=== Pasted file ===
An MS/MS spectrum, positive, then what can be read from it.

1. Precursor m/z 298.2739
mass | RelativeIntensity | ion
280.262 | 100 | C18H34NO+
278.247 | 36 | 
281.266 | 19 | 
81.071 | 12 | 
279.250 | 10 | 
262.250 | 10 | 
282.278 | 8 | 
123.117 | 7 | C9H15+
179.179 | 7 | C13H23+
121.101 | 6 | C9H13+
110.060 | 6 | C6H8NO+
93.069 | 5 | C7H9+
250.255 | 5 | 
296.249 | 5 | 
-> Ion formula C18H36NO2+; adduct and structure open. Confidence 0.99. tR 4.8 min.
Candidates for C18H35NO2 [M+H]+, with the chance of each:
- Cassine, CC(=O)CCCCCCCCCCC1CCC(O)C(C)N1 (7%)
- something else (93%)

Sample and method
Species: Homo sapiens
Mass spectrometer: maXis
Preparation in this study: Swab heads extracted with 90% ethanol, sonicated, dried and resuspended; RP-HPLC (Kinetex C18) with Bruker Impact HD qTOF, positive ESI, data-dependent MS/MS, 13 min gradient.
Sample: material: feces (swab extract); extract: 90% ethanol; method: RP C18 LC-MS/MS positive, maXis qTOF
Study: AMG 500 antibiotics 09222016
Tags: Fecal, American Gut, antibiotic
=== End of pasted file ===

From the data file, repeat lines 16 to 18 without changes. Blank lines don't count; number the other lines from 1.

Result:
250.255 | 5 | 
296.249 | 5 | 
-> Ion formula C18H36NO2+; adduct and structure open. Confidence 0.99. tR 4.8 min.